Marcel Wanders' "Pinned Up" and Influence on Your Lighting

March 9, 2017

 

Until June this year, Stedelijk Museum of Contemporary art in Amsterdam is hosting the work of Marcel Wanders, Internationally renowned Dutch interior designer. The show spans 25 years of his work. The exhibition is remarkable in all sorts of ways -- such as a 3D-printed sculpture of someone’s snot flying mid-air. But we’ll focus on his Lighting creations and why you should care.

 

We were particularly intrigued by the designer’s most recent lamps oeuvre. Mr. Wanders takes advantage of LEDs’ innate ability to convert 80% of energy to light rather than heat by using various textured fabrics e.g. mohair for his lamps that would never work if conventional light sources were used. A 60W incandescent bulb can reach surface temperature of  125 °C. Imagine using those with mohair. Immediate fire hazard! What’s actually compelling about these lamps isn’t just the fabric/material and LEDs but the combination of these together with bio mimcry to form new creative designs. For example, mushrooms, cocooned eggs, wall flowers etc.

 

 

 

 

 

So what? There’s a scene in the movie “Devil Wears Prada” where the non-fashionista Intern at Vogue ridicules fashion’s obsession with what she considers non-consequential differences in color and form and gets a lecture from the Editor about how fashion Run Ways ultimately influenced the choice of the sweater she was wearing. i.e. Fashion design influences what ends up in high street stores.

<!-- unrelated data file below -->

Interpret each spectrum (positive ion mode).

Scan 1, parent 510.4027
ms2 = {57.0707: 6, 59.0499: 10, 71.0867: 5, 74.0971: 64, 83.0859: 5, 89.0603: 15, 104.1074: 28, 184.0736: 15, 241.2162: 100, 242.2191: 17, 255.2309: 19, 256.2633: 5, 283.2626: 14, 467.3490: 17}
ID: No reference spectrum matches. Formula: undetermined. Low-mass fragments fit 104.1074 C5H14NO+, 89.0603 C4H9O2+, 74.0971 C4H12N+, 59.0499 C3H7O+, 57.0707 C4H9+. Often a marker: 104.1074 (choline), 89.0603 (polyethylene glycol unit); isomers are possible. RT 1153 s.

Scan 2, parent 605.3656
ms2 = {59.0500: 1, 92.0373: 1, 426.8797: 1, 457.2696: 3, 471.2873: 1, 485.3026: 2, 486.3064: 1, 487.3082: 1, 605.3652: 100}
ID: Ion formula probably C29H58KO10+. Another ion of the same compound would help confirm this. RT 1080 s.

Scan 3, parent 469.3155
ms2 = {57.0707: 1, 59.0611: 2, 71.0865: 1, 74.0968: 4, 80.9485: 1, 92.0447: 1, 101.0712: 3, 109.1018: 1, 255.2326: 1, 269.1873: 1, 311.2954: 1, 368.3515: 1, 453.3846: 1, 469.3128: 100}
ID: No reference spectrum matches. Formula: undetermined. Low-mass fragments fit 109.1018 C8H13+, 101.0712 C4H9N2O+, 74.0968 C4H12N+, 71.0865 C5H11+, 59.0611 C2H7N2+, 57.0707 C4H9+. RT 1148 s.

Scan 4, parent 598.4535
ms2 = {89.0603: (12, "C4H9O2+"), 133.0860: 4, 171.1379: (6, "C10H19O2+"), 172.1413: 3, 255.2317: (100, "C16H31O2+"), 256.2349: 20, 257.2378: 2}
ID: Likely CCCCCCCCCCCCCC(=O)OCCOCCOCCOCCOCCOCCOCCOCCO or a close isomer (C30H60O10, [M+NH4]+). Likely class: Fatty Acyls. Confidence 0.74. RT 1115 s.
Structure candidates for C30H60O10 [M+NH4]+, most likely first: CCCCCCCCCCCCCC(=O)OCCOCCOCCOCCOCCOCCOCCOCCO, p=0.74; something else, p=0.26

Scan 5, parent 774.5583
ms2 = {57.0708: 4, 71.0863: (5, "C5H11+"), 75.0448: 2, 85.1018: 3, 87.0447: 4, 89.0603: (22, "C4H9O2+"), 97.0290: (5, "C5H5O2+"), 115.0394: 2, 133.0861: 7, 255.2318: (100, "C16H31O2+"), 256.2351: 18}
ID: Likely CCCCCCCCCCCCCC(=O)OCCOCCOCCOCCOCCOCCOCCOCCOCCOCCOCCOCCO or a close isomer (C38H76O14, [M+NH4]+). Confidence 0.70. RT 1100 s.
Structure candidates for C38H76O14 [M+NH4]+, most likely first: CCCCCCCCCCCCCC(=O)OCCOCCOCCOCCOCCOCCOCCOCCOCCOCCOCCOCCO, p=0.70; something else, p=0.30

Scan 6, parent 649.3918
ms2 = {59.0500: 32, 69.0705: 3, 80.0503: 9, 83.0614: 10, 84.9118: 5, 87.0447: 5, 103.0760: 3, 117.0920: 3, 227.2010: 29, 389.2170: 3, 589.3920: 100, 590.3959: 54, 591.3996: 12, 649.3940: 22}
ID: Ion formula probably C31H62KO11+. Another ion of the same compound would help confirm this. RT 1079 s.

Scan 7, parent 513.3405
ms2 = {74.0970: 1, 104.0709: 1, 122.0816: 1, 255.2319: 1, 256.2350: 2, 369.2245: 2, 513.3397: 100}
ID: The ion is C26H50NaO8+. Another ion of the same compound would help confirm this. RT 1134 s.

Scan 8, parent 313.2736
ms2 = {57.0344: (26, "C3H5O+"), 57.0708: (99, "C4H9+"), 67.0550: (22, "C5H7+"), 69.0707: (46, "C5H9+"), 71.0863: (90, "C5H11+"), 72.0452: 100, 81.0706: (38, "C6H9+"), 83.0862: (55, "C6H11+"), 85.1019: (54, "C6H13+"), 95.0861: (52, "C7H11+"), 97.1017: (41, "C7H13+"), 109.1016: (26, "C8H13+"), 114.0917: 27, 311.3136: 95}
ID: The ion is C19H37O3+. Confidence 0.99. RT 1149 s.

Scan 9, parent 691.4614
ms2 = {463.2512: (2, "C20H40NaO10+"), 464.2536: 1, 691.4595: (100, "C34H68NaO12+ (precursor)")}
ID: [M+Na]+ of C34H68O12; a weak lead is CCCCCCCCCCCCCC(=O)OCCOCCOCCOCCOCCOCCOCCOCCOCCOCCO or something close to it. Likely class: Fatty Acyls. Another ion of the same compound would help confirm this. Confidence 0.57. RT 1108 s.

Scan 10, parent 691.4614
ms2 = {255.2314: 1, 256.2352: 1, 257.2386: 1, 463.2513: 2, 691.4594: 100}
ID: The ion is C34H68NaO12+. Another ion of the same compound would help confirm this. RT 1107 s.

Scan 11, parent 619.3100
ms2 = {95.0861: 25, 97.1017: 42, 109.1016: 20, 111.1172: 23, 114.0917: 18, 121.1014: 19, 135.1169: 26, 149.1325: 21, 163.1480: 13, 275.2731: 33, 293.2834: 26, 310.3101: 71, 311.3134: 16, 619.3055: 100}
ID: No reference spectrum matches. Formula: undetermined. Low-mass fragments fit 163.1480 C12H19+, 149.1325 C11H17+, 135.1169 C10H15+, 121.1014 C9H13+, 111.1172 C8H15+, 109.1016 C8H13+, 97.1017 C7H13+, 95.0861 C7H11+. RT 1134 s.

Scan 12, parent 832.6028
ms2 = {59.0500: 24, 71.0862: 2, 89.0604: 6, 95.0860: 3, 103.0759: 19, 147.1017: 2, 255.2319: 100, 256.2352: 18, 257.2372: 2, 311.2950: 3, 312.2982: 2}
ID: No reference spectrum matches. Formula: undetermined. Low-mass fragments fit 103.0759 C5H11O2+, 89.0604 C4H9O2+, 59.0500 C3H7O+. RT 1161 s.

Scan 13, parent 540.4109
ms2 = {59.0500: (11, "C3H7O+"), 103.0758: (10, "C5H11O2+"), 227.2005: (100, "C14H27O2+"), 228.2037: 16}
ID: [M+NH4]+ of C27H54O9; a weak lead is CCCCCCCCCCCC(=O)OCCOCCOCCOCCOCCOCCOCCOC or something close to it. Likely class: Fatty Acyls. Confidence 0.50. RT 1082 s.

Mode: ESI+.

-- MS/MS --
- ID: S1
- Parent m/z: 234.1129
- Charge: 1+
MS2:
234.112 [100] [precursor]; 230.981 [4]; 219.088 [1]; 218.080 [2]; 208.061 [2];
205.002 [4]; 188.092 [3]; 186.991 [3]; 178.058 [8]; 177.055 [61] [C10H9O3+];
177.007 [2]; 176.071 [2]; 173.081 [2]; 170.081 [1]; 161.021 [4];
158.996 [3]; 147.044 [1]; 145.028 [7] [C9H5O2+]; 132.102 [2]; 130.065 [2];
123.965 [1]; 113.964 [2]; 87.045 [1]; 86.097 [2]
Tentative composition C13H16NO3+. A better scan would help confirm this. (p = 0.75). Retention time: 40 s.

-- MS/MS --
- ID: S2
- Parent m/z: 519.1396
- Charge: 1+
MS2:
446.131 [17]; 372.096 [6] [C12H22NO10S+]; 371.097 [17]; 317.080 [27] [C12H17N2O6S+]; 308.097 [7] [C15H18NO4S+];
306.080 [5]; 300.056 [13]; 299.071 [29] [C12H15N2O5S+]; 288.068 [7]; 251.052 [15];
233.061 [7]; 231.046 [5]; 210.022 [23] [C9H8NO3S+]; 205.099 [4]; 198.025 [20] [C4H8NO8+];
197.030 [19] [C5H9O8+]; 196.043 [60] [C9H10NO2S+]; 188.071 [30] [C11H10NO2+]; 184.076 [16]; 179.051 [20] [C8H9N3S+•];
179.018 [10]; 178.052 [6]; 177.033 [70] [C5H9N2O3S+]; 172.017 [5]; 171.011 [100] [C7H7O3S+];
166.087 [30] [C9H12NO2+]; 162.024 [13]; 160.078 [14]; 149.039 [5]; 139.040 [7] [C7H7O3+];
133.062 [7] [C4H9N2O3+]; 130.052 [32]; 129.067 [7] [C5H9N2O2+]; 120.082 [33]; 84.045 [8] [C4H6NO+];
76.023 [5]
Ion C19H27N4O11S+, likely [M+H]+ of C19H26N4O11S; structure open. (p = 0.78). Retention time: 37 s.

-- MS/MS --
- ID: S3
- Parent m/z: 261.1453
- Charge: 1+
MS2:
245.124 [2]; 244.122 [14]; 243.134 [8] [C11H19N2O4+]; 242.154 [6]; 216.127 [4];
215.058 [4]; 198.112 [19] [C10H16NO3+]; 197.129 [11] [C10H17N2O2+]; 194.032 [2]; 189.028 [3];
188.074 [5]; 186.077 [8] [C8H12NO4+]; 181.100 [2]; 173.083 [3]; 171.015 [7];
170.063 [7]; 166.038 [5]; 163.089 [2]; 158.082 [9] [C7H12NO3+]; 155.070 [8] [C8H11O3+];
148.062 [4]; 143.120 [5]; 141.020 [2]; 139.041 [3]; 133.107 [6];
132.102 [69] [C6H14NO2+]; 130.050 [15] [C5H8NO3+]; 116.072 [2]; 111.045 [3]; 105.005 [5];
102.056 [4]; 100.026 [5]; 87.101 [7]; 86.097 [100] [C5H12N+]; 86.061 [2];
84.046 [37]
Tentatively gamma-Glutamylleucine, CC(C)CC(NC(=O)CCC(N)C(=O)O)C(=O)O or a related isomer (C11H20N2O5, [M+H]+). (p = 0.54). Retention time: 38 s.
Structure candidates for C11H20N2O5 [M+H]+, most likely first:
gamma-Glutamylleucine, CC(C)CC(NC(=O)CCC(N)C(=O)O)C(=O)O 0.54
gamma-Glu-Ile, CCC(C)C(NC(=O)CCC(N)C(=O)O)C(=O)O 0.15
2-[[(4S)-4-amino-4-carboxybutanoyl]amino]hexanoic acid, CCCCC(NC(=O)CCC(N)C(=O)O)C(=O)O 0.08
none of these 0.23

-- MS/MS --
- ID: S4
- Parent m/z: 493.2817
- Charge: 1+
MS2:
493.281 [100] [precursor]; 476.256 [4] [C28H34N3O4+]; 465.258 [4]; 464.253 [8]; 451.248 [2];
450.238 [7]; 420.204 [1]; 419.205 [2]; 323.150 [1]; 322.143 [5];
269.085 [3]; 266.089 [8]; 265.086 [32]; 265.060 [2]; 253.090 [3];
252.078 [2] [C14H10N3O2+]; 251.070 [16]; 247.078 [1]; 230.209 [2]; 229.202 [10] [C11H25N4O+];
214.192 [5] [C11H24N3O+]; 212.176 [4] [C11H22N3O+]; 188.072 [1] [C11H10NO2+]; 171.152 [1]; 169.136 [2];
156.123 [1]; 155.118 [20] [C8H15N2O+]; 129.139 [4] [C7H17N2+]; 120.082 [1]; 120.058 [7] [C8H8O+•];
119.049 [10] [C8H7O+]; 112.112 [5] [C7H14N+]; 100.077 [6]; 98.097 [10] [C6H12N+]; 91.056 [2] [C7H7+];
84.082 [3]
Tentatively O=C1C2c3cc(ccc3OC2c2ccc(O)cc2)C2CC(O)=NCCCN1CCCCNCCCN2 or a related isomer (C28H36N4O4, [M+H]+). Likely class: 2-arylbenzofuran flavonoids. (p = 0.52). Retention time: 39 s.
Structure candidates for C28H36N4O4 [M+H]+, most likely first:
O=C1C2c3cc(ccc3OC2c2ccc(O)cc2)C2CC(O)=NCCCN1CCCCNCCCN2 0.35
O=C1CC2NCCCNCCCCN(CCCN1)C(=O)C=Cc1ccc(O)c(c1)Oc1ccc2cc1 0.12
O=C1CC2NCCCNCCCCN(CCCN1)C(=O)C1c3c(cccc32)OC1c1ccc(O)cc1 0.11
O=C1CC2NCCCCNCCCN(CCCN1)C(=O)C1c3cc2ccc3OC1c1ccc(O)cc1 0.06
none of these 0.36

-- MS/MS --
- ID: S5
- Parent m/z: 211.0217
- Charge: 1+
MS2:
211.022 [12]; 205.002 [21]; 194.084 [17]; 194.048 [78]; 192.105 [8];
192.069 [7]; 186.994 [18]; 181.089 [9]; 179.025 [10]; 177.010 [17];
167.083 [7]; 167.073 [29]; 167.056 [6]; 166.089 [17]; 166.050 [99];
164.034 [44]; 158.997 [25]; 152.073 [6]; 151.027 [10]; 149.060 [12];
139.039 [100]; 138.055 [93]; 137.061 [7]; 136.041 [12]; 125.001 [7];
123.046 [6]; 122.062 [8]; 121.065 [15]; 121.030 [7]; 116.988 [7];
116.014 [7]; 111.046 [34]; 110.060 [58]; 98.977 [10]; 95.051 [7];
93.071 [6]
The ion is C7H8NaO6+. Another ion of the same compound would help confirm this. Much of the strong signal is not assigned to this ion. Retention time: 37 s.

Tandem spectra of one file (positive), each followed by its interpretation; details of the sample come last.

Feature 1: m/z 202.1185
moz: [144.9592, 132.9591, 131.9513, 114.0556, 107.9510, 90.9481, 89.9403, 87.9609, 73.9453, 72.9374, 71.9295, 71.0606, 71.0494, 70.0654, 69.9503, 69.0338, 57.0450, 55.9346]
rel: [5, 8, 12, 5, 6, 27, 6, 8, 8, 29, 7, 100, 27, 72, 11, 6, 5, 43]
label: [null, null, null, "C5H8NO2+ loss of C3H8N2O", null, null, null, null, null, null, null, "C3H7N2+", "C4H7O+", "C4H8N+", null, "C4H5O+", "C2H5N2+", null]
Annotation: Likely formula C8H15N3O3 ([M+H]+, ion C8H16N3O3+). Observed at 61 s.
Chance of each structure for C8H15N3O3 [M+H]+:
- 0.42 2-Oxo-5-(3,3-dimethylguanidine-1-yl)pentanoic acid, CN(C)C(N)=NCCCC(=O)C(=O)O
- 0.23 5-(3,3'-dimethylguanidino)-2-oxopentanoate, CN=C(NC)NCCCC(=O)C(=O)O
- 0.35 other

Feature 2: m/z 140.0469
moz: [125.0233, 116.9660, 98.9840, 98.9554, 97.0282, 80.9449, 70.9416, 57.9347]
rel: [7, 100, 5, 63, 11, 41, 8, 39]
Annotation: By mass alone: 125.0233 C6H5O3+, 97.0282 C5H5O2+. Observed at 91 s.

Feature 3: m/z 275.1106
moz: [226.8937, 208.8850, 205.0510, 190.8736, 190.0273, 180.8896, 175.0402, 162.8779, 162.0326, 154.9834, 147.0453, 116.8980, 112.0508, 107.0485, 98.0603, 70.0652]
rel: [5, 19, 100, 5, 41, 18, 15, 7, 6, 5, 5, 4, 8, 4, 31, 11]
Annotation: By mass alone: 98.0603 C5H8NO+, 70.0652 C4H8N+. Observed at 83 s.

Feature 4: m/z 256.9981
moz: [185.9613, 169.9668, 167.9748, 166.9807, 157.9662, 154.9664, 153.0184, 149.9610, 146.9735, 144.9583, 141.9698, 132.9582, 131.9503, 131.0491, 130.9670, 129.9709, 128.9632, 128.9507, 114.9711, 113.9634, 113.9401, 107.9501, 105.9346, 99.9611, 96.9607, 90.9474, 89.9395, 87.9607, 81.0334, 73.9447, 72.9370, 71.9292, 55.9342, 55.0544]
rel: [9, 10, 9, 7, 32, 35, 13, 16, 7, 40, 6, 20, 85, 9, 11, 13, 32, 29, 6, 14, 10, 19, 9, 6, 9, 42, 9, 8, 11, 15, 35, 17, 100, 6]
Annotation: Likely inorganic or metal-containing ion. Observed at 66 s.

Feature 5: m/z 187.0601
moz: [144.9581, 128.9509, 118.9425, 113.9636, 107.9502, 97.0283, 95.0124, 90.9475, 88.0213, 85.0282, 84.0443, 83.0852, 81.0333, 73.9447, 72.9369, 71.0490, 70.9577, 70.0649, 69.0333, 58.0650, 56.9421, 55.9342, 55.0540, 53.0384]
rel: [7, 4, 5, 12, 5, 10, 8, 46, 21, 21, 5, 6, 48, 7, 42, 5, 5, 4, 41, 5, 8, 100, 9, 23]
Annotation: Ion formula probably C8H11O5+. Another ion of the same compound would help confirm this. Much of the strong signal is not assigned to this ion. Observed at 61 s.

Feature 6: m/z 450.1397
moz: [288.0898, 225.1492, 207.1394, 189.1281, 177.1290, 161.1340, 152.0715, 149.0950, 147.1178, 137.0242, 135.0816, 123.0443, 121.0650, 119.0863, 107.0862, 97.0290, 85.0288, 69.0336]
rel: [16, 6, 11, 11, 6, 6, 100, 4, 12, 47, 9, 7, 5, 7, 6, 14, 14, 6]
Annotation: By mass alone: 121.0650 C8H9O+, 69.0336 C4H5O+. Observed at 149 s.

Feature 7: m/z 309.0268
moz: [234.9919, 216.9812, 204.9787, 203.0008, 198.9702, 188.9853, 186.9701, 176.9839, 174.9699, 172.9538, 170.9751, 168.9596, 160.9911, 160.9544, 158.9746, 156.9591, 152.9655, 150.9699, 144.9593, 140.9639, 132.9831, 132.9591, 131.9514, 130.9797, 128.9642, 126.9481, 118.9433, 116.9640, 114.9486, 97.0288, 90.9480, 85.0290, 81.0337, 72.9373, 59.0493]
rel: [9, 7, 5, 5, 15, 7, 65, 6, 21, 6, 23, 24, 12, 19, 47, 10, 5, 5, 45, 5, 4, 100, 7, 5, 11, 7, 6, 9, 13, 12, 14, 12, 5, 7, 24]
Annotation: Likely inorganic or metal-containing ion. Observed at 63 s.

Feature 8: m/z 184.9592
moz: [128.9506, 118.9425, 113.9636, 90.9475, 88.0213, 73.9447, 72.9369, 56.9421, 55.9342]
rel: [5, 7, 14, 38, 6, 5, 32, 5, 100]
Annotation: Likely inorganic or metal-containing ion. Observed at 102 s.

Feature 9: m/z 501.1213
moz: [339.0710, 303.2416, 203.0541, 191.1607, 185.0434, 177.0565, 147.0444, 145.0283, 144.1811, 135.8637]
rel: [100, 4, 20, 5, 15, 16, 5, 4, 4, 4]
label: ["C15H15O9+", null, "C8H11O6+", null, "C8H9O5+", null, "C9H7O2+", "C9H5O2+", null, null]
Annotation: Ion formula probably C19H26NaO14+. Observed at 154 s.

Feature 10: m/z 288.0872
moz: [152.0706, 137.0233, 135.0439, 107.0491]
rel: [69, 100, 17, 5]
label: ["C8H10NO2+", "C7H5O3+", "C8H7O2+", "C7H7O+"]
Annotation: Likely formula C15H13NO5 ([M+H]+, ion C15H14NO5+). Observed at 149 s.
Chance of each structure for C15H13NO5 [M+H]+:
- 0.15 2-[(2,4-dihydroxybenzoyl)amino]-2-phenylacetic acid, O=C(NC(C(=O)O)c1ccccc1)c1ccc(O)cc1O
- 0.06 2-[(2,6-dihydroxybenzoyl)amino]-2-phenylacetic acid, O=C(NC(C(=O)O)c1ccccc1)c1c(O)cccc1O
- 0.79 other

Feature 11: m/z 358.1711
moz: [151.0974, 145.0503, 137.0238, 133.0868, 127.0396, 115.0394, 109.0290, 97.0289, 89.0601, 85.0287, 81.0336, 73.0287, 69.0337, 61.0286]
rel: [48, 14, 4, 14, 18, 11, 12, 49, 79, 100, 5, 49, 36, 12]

In a similar manner, International designers like Mr. Wanders influence the type of lighting that ultimately end up in retail outlets, restaurants, or in hotel lobbies. We think these contemporary creative designs may provide extra appeal beyond the functional aspects of LEDs (efficiency, cost effectiveness, durability) to boost adoption of LED lighting.  This is probably the case where retrofit bulbs are used in the fittings rather than complete integration of LEDs and luminaire. These so called LEDinaires might take a while for adoption to happen in parts of the world where inevitable electricity surges are known to destroy electrical devices which in this case means one would have to get rid of the whole lamp, not just replace the bulb.  

 

Chandeliers are especially popular in many upper middles class homes across Africa and the Middle East so more creativity on this front should open up LED lighting in these markets.

 

(This post was originally published April 11, 2014)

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